There are two ways to get a judgment. If you sue and win, the Court awards a judgment. the second way is if the person signs a 'confession of judgment" and you file that with the clerk of the court.
When deciding if you should sue someone there are two essential requirements. First, did the person who you think violated your rights have a duty to refrain from the activity that you think would form the basis of a suit or did they have a legal duty to do something and they did not do it. It is very difficult to determine the answer to that question based on the facts you list because it will depend on State law and possibly administrative law in your State and under Federal Law.
The second essential is where there compensable damages? Damages for which a Court can award you monetary awards or injunctive relief (order the other person to do something or stop doing something). If you have both of these elements you may sue.
However, lawsuits take a high degree of expertise and cost money. Many clients have come to me through the years and stated that the money did not matter to them, just the principal of the issue! When I tell them how much I and other lawyers charge by the hour it becomes obvious to them that the value of the lawsuit damages is very important.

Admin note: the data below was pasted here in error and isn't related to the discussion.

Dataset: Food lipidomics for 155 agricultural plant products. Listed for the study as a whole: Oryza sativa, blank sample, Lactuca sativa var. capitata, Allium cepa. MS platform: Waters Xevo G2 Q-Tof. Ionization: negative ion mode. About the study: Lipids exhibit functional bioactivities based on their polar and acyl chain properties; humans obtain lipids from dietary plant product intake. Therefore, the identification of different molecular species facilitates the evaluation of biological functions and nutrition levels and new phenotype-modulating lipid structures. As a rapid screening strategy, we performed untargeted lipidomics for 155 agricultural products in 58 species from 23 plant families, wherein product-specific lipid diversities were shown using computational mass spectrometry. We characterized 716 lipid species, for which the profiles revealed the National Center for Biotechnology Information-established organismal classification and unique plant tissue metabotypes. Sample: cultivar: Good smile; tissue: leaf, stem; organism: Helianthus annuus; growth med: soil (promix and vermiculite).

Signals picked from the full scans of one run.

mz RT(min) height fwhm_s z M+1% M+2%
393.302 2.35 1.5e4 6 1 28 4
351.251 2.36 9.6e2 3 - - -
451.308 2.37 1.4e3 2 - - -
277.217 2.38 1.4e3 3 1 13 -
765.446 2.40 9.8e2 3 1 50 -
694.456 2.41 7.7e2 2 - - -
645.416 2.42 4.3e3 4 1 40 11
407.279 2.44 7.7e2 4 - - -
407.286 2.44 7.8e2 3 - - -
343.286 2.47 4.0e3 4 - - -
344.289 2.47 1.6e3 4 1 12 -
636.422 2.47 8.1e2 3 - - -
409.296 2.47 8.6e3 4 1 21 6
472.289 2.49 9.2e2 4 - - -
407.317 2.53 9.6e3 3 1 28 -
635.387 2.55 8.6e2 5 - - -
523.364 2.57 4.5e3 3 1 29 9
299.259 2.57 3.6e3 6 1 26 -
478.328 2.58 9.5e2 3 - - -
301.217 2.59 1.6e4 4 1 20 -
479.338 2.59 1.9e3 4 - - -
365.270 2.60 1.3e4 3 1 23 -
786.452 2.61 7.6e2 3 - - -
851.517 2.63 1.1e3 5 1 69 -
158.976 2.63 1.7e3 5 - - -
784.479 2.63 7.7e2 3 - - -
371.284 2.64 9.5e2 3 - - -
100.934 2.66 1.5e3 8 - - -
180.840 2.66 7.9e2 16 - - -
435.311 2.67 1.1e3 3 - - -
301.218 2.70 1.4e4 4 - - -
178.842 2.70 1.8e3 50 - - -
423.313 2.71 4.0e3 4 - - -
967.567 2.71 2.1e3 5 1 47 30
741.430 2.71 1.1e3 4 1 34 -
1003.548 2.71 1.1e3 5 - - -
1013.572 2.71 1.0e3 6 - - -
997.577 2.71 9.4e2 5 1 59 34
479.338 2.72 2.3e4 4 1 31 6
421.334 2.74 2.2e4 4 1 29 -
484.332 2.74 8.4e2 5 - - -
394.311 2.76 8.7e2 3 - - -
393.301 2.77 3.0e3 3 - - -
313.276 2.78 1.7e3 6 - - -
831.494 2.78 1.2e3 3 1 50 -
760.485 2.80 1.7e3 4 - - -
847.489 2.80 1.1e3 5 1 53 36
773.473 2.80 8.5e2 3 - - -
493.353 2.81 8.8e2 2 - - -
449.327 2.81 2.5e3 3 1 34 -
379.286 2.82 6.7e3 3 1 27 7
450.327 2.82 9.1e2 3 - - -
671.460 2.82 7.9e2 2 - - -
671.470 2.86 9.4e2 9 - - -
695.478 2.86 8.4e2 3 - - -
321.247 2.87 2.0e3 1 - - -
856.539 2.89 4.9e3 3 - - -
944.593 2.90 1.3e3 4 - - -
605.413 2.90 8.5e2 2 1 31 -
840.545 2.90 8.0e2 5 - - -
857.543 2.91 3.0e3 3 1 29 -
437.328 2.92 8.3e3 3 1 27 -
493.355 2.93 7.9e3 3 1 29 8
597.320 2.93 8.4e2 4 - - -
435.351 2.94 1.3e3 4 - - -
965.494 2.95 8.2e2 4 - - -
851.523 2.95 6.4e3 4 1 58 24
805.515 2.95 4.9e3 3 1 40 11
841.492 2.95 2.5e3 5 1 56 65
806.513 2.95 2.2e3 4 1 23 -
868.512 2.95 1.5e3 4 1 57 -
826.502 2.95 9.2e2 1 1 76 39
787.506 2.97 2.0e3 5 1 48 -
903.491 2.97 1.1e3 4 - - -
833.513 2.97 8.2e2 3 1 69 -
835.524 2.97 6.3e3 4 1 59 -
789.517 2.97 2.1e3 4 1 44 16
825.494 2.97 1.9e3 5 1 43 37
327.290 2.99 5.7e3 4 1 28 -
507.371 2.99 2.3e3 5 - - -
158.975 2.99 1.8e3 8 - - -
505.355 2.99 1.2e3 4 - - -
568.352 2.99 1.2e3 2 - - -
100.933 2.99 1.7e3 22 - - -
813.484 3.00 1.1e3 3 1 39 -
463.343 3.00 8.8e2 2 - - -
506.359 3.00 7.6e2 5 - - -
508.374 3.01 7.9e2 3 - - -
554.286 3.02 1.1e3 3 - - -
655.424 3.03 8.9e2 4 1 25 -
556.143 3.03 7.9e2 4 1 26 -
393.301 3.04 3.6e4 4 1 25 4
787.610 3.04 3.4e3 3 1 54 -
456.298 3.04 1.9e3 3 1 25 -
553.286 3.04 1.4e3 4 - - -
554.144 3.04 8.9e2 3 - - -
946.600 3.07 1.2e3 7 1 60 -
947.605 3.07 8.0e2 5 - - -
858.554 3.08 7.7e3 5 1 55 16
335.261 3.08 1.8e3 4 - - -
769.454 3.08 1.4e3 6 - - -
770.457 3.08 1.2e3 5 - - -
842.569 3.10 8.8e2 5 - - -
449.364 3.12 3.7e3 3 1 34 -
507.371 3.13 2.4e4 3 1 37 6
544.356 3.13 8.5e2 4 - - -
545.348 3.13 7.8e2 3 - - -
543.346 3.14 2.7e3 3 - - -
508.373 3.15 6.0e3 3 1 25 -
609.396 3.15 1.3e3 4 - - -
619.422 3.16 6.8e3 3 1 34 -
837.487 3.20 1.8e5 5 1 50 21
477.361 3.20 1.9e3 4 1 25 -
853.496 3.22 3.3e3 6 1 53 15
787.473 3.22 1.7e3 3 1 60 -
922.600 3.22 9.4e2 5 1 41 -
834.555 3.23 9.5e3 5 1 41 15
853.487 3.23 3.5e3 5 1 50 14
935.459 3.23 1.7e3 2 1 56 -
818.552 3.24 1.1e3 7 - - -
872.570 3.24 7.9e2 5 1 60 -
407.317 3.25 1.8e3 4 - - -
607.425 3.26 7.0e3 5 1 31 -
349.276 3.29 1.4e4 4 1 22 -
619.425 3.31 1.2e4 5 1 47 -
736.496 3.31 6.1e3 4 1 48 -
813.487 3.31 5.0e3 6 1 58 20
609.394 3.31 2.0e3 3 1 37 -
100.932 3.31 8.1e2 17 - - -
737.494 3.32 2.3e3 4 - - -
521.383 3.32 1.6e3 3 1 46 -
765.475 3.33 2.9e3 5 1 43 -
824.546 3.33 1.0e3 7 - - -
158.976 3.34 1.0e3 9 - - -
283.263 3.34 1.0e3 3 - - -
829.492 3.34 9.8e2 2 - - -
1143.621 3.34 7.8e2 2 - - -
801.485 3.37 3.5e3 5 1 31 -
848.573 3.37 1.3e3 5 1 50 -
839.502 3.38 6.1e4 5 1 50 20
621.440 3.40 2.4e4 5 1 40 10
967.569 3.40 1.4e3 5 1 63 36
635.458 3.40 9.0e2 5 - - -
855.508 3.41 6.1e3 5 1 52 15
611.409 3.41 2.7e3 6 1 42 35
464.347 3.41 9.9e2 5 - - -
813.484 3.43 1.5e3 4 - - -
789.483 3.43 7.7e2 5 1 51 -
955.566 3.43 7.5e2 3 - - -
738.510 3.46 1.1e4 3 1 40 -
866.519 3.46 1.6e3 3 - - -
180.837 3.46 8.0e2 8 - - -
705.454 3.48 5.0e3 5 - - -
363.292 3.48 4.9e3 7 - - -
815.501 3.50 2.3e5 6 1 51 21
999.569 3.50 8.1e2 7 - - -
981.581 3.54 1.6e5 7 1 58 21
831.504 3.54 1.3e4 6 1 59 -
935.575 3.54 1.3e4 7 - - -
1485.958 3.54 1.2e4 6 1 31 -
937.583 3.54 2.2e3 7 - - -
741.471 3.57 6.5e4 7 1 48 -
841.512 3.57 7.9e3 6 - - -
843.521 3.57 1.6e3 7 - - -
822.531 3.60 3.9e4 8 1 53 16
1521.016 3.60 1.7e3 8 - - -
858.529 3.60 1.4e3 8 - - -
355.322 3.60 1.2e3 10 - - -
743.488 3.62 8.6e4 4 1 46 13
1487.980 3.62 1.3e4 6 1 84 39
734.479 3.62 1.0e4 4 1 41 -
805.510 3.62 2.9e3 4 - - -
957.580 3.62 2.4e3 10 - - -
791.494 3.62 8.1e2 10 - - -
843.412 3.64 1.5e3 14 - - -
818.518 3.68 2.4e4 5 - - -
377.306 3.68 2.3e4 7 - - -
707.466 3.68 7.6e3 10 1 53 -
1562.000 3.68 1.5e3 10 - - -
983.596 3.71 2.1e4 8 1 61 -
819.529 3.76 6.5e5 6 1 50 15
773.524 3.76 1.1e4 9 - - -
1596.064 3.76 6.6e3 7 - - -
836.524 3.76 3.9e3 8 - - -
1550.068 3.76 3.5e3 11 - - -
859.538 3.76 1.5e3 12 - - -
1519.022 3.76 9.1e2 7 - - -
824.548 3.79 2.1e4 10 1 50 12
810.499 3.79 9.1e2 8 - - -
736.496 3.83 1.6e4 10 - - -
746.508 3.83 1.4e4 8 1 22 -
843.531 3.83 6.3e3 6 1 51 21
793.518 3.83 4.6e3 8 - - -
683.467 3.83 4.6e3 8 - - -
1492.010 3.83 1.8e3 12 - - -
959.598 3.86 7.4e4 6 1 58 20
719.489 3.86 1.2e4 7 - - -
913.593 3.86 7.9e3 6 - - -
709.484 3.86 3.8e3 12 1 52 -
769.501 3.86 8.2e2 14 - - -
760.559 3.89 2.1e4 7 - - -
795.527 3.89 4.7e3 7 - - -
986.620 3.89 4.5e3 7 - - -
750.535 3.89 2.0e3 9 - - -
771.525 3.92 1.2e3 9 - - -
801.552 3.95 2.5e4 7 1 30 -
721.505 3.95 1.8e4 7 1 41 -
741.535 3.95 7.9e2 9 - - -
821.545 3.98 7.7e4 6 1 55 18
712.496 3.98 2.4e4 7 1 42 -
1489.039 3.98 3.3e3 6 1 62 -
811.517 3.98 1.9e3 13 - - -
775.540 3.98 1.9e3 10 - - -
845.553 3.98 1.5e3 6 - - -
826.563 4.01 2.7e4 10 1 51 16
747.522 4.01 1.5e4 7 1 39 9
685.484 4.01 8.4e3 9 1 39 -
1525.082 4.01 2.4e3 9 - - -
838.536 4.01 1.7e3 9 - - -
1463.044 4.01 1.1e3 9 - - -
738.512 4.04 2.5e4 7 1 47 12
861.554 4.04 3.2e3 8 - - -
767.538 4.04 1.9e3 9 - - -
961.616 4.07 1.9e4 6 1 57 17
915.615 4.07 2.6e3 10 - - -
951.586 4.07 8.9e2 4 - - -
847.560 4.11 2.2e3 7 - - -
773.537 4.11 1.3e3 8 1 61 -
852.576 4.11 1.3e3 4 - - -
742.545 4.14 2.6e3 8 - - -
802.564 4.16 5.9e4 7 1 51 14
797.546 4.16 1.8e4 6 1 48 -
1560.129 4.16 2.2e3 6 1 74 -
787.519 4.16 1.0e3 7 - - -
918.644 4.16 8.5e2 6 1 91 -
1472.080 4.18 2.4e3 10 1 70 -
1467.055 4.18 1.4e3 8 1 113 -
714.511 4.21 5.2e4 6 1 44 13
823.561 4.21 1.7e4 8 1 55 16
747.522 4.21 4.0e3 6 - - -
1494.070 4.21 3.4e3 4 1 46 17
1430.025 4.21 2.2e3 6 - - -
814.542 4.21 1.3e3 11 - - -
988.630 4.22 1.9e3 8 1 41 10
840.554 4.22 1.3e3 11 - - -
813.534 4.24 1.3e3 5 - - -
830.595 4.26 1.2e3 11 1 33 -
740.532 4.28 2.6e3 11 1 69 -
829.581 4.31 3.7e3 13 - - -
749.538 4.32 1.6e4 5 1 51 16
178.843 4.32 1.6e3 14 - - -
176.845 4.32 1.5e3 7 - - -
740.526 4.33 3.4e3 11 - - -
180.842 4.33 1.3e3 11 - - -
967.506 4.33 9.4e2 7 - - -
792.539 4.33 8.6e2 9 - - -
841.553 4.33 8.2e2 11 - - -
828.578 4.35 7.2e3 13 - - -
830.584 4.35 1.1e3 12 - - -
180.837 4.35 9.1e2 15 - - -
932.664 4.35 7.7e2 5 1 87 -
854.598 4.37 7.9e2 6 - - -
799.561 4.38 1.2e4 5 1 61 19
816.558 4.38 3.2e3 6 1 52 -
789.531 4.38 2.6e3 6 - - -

You can seek out your lawyer referral service to seek counsel. There are agencies of the State and Federal Government you may want to contact. Talk to a lawyer before you decide to sue someone for expert legal advice!
Disclaimer: This answer does not constitute legal advice. I am admitted in the States of New York, New Jersey and Massachusetts only and make no attempt to opine on matters of law that are not relevant to those three States. This advice is based on general principles of law that may or may not relate to your specific situation. Facts and laws change and these possible changes will affect the advice provided here. Consult an attorney in your locale before you act on any of this advice. You should not rely on this advice alone and nothing in these communications creates an attorney client relationship. The opinions expressed herein are those of the author only and the fact that he has worked as an Assistant District Attorney; State Supreme Court Clerk; Special Assistant United States Attorney (Hawaii); Assistant Cornell University Counsel or Judge Advocate, United States Marine Corps should not be relied upon to assume that these statements reflect the policy of these organizations.